new memories and old flashbacks

Last week I was reminded about the emotional pull that a picture can have. 

On a trip to London’s National Gallery, my dashing date and tour guide reacquainted me with Piero della Francesca’s Baptism of Christ. As we entered the room with the painting front and centre, a wave of … well, I don’t know what it was, nostalgia I guess … whomped me. 

I hadn’t thought about this particular painting in 15 years but it abruptly deposited me back to a stuffy prefab building, tucked in behind the school gym, with the stifling smell of hot concrete and cut grass wafting in the open windows. The room darkened so that the photocopied transparencies could be shown on the overhead projector as we dutifully copied down names and dates and foreign words like sfumato and chiaroscuro. Emma and I racing to see who could write faster and produce the longer essays in the set time. Miss Sharp, speaking in hushed tones about the Byzantine influence and the importance of the patron. The feeling of being 17 and in my final year of high school, doing a specialist subject like Renaissance art history, and being both old and young at the same time. 

While a picture can paint a thousand words, it can also transport you back into another time and another version of yourself. 

Which leads me on, ever so tangentially, to Sri Lanka. I went there in March, on a trip with two friends. I loved everything about it. It was hot, chaotic, loud, calm, sweaty, spicy, fresh, magnetic, wild, frantic, sweet, cramped, exotic, surprising, satisfying, vibrant, rich, dense. A thousand descriptive words layered onto 17 days of travel.

Here are a few of my photos. They don’t properly convey what it was like to be there, but each one takes me back to that place and that time and that feeling. For now I’ll carefully file away these memories and they’ll simplify to anecdotes and stories for the pub, but hopefully these photos will have the same power of the Baptism of Christ to transport a future me back.

 

how to talk to people

Corporate writing has come on in leaps and bounds in recent years.

When you think of innocent smoothies or Pret, and you think happy, friendly, quirky. All of their writing upholds their brand values, and they take every opportunity to help you to like them, whether it be a label or a napkin.

Even more traditional businesses like banks are getting in on the feel-good action. Rather than being consumers or customers or target markets, we're being treated like people. People who have good days and bad days, people who get flat tires, forget their umbrellas, or just get hangry.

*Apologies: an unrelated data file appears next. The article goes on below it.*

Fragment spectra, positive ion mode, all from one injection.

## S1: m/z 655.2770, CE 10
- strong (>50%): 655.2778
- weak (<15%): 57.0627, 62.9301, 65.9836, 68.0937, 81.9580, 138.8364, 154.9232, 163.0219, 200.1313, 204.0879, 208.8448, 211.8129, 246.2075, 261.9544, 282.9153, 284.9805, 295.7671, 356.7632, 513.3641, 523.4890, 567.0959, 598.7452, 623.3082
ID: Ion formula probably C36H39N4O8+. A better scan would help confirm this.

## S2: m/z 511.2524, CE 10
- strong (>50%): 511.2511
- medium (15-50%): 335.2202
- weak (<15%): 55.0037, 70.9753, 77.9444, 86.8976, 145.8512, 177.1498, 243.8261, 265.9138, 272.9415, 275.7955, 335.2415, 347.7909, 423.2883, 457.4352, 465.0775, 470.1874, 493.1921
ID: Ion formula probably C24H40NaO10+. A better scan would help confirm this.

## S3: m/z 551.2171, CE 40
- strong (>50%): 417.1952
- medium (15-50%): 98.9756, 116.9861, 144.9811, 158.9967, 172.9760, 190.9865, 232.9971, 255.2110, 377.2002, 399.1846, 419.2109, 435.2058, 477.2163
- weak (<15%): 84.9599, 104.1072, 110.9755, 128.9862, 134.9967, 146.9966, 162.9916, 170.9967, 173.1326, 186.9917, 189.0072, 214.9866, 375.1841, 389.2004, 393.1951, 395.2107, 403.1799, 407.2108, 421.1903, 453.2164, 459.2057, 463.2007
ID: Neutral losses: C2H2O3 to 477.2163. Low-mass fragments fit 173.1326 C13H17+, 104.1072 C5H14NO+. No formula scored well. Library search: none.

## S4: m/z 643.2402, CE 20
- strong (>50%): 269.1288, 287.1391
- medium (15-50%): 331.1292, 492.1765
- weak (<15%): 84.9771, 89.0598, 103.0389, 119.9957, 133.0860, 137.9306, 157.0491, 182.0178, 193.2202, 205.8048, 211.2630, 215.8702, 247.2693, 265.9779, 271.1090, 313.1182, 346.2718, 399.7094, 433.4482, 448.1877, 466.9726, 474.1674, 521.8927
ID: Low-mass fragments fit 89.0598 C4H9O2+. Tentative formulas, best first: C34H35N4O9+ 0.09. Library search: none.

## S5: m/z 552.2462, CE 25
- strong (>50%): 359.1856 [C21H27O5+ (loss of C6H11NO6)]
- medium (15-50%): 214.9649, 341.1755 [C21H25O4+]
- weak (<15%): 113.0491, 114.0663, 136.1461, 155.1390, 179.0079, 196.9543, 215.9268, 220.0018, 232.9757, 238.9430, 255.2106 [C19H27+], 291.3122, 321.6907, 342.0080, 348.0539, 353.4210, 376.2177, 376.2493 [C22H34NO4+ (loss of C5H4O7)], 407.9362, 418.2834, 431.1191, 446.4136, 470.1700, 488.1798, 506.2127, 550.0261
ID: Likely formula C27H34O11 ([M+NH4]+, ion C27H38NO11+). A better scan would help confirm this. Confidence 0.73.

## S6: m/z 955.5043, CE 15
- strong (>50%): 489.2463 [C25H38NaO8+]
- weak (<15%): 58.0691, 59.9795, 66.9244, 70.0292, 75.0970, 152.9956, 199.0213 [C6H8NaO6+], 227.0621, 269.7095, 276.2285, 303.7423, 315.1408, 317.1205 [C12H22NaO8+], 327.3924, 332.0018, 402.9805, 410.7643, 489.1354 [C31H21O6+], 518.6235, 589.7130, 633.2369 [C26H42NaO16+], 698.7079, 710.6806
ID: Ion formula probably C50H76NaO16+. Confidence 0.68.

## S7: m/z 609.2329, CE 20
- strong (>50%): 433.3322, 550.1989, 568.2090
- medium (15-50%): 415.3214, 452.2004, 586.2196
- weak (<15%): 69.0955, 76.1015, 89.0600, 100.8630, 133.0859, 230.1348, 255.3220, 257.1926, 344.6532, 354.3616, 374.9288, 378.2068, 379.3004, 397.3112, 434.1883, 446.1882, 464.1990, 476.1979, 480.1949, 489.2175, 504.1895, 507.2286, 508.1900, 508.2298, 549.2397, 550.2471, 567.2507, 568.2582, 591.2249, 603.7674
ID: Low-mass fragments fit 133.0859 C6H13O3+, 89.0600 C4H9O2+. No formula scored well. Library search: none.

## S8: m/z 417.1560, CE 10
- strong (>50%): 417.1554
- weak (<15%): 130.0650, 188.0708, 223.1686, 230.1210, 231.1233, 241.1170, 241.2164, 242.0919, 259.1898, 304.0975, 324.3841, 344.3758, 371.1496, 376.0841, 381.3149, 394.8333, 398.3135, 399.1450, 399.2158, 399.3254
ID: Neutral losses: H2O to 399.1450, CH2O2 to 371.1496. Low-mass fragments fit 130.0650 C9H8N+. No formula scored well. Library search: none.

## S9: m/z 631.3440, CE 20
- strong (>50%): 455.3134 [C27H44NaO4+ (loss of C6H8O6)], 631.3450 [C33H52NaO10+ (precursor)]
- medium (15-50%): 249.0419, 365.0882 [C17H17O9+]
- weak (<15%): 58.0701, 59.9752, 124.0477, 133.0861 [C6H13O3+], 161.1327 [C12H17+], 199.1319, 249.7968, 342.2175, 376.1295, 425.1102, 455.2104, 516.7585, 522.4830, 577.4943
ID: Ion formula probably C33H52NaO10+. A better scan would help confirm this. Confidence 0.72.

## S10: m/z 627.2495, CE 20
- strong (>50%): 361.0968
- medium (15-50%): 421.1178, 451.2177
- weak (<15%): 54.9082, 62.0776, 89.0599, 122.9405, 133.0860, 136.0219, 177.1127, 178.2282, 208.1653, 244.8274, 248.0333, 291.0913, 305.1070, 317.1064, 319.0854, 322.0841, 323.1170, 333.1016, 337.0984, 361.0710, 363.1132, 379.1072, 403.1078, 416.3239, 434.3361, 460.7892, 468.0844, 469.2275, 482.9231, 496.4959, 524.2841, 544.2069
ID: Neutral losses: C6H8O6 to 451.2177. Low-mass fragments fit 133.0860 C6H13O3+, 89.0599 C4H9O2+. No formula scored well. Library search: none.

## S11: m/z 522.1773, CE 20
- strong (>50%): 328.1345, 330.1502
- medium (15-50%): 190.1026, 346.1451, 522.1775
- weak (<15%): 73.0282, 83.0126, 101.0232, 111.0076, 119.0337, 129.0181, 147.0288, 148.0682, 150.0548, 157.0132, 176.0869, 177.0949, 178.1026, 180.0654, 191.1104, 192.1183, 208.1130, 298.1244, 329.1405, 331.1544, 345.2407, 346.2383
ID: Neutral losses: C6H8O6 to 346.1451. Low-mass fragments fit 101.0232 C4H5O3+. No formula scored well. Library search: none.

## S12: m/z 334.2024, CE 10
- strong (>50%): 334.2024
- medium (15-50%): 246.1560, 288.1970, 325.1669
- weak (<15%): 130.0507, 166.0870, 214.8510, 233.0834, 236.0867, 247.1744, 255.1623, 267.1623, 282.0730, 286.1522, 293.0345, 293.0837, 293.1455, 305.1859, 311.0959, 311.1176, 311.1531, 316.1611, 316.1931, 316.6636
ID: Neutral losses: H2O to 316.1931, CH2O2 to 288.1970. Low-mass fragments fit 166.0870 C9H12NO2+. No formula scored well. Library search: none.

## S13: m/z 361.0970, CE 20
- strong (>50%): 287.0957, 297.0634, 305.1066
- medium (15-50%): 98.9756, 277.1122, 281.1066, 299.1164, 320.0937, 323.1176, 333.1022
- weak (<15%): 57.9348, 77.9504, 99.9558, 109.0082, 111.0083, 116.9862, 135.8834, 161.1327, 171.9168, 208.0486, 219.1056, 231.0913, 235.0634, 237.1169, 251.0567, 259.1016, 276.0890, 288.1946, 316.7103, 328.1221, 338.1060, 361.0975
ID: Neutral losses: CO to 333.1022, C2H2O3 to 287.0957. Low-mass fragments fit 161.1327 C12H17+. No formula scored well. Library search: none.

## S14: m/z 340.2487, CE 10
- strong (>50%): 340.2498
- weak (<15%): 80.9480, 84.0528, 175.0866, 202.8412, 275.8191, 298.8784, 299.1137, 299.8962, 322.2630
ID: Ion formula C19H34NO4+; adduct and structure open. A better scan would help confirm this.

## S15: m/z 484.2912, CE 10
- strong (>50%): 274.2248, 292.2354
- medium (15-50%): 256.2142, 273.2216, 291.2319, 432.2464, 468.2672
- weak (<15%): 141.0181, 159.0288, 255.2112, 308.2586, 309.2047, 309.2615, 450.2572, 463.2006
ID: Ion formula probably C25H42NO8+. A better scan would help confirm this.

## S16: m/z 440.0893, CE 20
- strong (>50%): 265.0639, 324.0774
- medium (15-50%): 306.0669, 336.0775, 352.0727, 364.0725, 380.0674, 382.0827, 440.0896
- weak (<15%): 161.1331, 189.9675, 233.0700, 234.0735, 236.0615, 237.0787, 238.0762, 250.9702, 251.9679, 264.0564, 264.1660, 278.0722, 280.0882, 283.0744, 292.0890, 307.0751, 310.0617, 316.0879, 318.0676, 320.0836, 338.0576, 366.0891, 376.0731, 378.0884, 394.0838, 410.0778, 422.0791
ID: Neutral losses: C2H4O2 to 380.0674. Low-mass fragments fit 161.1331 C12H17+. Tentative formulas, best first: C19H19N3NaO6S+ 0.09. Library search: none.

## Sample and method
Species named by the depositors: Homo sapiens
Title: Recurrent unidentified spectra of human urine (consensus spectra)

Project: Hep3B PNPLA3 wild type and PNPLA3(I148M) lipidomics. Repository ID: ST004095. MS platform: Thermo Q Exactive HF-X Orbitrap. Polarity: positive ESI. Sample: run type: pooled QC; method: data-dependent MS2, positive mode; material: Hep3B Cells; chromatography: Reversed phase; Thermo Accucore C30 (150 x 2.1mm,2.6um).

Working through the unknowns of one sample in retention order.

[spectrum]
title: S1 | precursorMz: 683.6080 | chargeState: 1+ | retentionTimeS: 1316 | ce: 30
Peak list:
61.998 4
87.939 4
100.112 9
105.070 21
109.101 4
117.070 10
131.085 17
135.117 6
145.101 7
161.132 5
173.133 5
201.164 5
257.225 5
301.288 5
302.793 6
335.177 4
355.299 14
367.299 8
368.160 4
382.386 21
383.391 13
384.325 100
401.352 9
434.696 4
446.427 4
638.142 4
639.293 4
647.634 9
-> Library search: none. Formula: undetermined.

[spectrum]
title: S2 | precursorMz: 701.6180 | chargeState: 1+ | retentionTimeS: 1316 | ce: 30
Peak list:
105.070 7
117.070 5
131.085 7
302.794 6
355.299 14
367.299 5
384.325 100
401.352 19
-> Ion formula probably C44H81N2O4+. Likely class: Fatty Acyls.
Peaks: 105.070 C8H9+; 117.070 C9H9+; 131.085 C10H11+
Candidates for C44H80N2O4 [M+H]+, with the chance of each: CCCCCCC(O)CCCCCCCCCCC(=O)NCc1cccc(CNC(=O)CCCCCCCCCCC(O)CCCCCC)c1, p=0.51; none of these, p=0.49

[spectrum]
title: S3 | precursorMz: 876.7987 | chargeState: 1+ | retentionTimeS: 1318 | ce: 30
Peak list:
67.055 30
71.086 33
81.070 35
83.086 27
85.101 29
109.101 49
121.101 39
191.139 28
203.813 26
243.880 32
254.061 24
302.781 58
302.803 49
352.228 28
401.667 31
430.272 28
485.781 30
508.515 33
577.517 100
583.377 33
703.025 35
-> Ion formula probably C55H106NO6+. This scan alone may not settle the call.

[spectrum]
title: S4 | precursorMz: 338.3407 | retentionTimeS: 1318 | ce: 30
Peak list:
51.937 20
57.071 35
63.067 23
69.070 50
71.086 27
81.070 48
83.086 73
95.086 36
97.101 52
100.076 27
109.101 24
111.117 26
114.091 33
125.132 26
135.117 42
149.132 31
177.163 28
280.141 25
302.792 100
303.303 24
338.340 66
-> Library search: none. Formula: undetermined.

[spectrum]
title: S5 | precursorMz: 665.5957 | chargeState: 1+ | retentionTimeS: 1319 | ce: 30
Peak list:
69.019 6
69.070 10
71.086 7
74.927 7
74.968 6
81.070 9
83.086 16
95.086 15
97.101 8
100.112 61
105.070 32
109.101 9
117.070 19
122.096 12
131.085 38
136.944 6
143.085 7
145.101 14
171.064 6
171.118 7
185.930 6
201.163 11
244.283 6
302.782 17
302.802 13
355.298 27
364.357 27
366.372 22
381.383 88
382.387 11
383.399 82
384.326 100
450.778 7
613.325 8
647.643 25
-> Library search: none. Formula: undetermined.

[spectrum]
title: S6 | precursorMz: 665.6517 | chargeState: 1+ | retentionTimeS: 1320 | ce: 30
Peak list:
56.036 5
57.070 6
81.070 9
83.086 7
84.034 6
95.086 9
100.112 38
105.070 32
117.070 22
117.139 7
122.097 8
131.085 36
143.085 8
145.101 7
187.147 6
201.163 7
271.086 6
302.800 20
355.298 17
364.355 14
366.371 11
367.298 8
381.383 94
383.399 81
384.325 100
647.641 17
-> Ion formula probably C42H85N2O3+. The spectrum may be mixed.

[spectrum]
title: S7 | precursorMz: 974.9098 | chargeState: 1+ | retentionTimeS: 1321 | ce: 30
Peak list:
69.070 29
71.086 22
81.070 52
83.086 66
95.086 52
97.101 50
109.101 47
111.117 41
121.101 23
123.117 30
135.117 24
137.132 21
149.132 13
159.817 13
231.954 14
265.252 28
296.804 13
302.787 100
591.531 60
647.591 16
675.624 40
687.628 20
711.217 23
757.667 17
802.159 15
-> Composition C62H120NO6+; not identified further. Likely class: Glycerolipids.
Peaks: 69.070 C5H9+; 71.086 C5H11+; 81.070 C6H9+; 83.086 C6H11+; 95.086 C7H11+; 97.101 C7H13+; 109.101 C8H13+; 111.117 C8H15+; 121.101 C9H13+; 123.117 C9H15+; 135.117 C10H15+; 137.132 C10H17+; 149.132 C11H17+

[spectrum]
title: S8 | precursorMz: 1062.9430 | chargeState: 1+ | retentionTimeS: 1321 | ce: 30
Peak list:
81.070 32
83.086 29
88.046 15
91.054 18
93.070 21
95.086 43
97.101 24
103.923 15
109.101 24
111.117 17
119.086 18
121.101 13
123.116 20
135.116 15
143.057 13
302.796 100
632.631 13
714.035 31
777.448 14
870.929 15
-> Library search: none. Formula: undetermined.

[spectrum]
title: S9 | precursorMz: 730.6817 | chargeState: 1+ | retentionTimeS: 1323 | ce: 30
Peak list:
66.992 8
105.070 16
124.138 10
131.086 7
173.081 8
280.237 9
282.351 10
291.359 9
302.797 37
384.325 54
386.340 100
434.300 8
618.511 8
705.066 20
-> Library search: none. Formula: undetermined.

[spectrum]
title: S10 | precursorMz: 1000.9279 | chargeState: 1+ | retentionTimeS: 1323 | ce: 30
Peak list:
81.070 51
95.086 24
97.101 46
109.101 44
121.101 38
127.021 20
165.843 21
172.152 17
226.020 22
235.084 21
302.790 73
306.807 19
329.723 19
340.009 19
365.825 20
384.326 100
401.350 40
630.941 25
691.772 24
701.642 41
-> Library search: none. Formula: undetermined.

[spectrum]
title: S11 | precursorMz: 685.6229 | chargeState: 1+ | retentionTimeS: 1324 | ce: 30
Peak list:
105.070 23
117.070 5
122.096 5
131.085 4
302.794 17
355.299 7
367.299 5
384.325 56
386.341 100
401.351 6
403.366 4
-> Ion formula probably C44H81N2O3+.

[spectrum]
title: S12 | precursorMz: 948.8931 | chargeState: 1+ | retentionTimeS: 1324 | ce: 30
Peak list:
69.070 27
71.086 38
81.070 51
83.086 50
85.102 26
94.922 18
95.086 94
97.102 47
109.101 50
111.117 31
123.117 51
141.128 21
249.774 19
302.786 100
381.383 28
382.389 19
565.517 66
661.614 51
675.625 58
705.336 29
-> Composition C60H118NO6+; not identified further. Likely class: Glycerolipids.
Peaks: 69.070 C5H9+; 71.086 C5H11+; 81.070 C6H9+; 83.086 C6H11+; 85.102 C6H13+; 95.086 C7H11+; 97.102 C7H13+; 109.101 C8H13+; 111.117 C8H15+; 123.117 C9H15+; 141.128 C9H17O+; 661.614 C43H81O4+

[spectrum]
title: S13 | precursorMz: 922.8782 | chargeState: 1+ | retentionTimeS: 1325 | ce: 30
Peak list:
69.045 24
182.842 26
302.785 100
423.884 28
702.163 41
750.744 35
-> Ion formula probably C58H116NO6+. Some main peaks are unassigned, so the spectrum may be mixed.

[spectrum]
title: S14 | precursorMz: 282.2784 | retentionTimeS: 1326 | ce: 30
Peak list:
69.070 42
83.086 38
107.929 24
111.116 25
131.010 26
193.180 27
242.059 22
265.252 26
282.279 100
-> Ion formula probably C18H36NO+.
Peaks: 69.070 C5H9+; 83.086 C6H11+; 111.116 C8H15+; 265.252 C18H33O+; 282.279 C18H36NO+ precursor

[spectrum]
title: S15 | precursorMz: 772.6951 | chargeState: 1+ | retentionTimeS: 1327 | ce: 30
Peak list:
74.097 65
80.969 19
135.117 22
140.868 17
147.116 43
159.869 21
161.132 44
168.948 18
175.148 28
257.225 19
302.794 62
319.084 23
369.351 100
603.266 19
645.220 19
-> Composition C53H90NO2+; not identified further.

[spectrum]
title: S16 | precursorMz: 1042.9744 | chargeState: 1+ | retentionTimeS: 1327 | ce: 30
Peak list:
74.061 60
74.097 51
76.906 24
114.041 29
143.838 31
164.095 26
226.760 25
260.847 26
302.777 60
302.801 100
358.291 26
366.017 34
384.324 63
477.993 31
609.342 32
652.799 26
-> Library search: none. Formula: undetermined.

So this is all great, until you have an interaction with a big organisation who seem to be stuck back a few decades. Suddenly being treated like a reference number can be a bit of a jolt.

Recently I needed to contact SouthWest Trains customer service department. I won't bore you with the details of the thing, as I have a tendency to rant about their archaic paper system and general obstinate policies surrounding replacement rail cards. 

I emailed customer service and had to wait for a month before receiving a reply. Their response was incredible; not only is the text overly formal and, for the most part, copied and pasted from a customer service manual, but the basic subtext is 'not our problem, sucker'. You don't need to read it, as it drones on and on. 

However compare it to the email on the right. 

Earlier this year, my bank card expired and my new one didn't arrive in time. I was overseas and all my direct debits were declining, including my Spotify account. I contacted their customer service team, and received a response the very same day.

A transcript of this email is pasted below.

Hey,

Banks eh?  Silly sausages don't know what they're doing sometimes do they?

Anyway, I've just added a free 1 month extension to your subscription.  This should give the card plenty of time to arrive. :-)

Whilst in New Zealand, watch out for Hobbits.  Especially that Samwise Gamgee, he's a shady looking character.

Have a great time and let me know if you need anything further.

Best Wishes,
Adam Curran
Spotify Customer Service
Cambridge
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Not only did Spotify treat me like an actual person (imagine!) but they solved the problem straight away, and though I liked their product before, I am now their number one brand ambassador. 

SouthWest Trains - not only did you not even attempt to help me, you gleefully charge me £3,360 a year for a rubbish service.